For a few, repentance is about an entire life change. They need to change friends and places they frequent. Other times, repentance is more like what John tells those who were actually cut to the heart by his approach. Currently, warning people about possibly going to hell is very unpopular. We are encouraged to not use the word “Wrath” when speaking of the Good News of the Gospel these days. Yet, the repentance about which John speaks has to do with the way we conduct our business more than it has to do with us making wholesale changes to our place of living, place of business, friends we keep, and places we frequent after work or school.
He says simply, stop embezzling, cheating, blackmailing, committing fraud, telling lies, and overall, stop being dishonest. That is repentance. Stop treating other human beings badly. That is repentance. Stop being greedy and self-serving. That is repentance.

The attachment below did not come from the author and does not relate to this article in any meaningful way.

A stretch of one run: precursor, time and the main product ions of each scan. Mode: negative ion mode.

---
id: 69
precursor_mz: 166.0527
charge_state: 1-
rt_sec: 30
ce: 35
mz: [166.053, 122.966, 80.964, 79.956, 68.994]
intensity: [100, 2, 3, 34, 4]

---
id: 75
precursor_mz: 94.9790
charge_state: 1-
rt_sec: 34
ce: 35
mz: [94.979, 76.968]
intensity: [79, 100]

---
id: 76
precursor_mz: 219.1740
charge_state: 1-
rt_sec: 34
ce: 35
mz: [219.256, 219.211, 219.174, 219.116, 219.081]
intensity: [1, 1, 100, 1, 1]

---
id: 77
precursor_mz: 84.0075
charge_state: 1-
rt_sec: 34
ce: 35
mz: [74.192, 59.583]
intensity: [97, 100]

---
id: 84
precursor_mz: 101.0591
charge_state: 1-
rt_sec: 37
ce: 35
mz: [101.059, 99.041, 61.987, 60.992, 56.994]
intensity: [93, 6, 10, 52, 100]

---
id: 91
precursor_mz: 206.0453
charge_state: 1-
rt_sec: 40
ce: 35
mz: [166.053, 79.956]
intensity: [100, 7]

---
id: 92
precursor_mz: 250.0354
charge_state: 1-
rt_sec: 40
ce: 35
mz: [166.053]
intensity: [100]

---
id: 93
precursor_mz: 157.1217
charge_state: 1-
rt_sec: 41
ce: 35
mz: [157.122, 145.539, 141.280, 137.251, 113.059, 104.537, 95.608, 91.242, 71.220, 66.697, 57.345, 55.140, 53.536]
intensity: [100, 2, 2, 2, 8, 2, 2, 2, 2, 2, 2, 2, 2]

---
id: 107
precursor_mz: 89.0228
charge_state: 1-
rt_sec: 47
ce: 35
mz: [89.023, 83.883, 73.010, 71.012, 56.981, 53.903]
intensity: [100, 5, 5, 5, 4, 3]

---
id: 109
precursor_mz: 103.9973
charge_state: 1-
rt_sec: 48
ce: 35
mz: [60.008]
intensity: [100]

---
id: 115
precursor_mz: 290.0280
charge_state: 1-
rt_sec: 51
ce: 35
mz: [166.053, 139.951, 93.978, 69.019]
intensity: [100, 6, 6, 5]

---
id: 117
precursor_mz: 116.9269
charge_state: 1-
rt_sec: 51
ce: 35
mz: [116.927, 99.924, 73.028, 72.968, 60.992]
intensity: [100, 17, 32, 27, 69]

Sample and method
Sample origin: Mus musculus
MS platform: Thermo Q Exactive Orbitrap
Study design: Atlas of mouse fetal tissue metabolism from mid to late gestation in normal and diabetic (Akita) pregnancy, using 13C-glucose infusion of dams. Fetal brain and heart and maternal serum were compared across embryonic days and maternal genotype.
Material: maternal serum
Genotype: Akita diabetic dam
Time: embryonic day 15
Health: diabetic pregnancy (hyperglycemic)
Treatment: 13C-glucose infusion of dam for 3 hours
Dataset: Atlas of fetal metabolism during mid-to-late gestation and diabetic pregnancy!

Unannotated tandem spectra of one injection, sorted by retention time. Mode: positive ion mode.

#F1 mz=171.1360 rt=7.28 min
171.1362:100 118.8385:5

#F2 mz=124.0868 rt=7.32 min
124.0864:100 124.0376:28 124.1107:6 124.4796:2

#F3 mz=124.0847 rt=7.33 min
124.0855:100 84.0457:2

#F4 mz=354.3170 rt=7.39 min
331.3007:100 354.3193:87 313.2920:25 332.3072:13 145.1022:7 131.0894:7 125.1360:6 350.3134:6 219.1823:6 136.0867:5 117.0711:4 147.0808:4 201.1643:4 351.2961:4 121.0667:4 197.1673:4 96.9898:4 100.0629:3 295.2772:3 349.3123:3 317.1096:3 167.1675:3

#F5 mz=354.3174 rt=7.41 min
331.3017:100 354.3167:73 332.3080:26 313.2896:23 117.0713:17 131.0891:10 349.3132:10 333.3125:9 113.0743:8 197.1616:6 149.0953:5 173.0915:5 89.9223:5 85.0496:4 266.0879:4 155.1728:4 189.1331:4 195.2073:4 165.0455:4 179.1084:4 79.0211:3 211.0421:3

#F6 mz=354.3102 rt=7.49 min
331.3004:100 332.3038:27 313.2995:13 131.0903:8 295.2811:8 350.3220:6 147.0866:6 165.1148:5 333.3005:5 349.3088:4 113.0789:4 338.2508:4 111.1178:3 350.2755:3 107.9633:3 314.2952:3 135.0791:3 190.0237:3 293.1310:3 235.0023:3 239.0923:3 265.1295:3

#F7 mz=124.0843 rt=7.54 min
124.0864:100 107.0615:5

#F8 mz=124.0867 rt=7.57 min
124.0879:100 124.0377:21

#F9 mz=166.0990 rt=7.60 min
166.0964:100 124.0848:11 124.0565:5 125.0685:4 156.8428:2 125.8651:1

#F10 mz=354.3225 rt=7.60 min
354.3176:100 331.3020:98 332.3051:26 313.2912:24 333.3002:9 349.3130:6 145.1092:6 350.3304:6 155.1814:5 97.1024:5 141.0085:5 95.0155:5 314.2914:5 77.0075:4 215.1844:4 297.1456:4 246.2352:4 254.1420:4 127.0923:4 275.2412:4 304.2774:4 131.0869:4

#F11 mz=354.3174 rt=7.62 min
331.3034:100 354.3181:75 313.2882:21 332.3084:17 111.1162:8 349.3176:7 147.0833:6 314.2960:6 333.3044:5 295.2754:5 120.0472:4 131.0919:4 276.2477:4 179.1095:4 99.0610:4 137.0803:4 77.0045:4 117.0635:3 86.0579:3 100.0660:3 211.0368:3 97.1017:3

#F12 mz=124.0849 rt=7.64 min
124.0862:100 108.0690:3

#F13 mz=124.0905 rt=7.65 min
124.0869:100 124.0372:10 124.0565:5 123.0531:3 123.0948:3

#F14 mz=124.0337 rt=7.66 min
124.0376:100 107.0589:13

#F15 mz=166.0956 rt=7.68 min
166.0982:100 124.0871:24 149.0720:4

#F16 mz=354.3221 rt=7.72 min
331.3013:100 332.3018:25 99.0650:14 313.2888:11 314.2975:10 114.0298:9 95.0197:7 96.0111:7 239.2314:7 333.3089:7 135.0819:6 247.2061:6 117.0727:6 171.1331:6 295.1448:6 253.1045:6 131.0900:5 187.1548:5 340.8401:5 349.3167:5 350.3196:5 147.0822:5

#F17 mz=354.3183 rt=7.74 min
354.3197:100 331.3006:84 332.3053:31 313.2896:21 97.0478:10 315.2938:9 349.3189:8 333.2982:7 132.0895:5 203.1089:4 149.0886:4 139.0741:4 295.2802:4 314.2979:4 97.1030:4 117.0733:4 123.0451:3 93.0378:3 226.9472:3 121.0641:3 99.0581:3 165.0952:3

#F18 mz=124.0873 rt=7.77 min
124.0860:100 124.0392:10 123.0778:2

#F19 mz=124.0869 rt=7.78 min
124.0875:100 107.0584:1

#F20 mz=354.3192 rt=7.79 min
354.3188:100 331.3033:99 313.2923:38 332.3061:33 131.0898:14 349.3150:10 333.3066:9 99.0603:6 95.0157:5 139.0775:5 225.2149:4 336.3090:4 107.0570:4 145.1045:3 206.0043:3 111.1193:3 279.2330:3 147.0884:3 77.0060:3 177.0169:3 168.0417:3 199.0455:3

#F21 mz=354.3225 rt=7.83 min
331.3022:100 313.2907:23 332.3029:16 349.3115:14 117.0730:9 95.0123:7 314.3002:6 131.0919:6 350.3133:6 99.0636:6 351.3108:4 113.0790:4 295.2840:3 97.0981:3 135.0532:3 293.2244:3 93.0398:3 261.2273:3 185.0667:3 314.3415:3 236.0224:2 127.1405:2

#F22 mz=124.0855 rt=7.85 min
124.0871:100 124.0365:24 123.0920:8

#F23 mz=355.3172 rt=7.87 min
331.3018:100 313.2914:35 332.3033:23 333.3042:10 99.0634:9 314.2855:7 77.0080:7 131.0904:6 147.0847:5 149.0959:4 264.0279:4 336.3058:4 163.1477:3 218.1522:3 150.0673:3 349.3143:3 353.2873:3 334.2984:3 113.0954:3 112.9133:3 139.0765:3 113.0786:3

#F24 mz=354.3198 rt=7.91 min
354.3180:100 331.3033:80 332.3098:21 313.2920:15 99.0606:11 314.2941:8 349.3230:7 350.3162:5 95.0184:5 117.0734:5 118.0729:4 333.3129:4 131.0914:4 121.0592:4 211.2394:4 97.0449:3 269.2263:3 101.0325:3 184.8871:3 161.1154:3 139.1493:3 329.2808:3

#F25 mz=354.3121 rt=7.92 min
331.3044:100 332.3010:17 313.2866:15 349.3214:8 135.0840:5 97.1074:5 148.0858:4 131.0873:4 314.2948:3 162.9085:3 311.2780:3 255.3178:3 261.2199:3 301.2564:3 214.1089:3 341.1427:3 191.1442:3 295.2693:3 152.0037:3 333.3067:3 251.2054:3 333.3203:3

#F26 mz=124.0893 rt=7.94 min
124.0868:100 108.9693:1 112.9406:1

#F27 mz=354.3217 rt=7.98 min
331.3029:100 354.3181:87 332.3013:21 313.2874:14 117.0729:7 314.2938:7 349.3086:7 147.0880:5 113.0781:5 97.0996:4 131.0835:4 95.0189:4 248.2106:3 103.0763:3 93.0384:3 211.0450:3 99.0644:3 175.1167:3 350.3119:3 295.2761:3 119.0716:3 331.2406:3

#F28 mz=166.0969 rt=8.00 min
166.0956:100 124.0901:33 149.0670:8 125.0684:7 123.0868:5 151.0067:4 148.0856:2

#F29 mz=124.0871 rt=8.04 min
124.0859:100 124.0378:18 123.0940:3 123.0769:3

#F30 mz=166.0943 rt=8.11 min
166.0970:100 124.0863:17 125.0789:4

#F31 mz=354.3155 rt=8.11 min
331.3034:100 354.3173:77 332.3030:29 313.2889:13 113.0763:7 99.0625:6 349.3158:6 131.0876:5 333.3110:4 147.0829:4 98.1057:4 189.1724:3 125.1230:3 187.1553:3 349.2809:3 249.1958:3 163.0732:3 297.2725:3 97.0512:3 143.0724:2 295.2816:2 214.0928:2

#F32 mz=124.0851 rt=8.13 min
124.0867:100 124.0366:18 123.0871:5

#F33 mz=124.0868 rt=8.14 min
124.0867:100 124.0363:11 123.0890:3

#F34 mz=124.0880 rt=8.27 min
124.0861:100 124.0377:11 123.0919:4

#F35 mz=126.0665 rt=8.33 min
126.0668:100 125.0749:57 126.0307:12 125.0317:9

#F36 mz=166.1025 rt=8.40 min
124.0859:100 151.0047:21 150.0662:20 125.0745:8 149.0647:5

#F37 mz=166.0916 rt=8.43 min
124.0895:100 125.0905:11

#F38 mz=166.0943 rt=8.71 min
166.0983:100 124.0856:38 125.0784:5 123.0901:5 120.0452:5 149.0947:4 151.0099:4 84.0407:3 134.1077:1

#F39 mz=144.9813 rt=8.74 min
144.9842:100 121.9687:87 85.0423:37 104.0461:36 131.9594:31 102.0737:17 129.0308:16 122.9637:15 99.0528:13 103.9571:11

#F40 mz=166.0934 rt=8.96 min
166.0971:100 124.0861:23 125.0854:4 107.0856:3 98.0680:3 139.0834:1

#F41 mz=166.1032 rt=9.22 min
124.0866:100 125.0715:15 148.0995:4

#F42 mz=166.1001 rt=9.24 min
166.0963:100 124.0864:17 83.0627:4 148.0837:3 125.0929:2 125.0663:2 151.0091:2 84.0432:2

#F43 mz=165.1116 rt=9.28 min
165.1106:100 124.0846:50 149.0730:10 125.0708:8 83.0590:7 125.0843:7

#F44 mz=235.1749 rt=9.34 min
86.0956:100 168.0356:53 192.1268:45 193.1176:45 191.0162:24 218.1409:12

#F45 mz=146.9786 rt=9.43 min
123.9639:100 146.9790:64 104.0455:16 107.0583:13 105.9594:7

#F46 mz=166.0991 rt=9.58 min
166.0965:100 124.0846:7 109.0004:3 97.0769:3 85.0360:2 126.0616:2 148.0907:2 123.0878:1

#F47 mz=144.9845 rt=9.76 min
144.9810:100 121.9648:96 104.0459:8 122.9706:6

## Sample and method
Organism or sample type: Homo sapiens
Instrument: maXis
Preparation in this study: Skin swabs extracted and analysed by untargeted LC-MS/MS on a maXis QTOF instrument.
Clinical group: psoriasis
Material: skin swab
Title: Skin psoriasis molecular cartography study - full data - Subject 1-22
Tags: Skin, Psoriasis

John is the equivalent to a guy who goes to the office Christmas party and says, “Repent! Stop using your expense account to pad your pay check. Stop stealing office supplies. Stop telling little white lies or omitting facts to the prospective client. Stop giving vacation days that will never be used over an actual increase in pay. Stop charging more to some and less to others with whom you need favors.” I encourage each of us to adapt this message to our life situation. If we find ourselves in work systems, friend systems, and family systems where we cannot be honest, truthful, and good, then either we need to be the same, or we need to get out of our job, our family situation, or our friend circle. We will come to find that there are some of these systems where honesty, trustworthiness, and goodness are not welcome. Please see John put in prison. Please see the Crucifixion.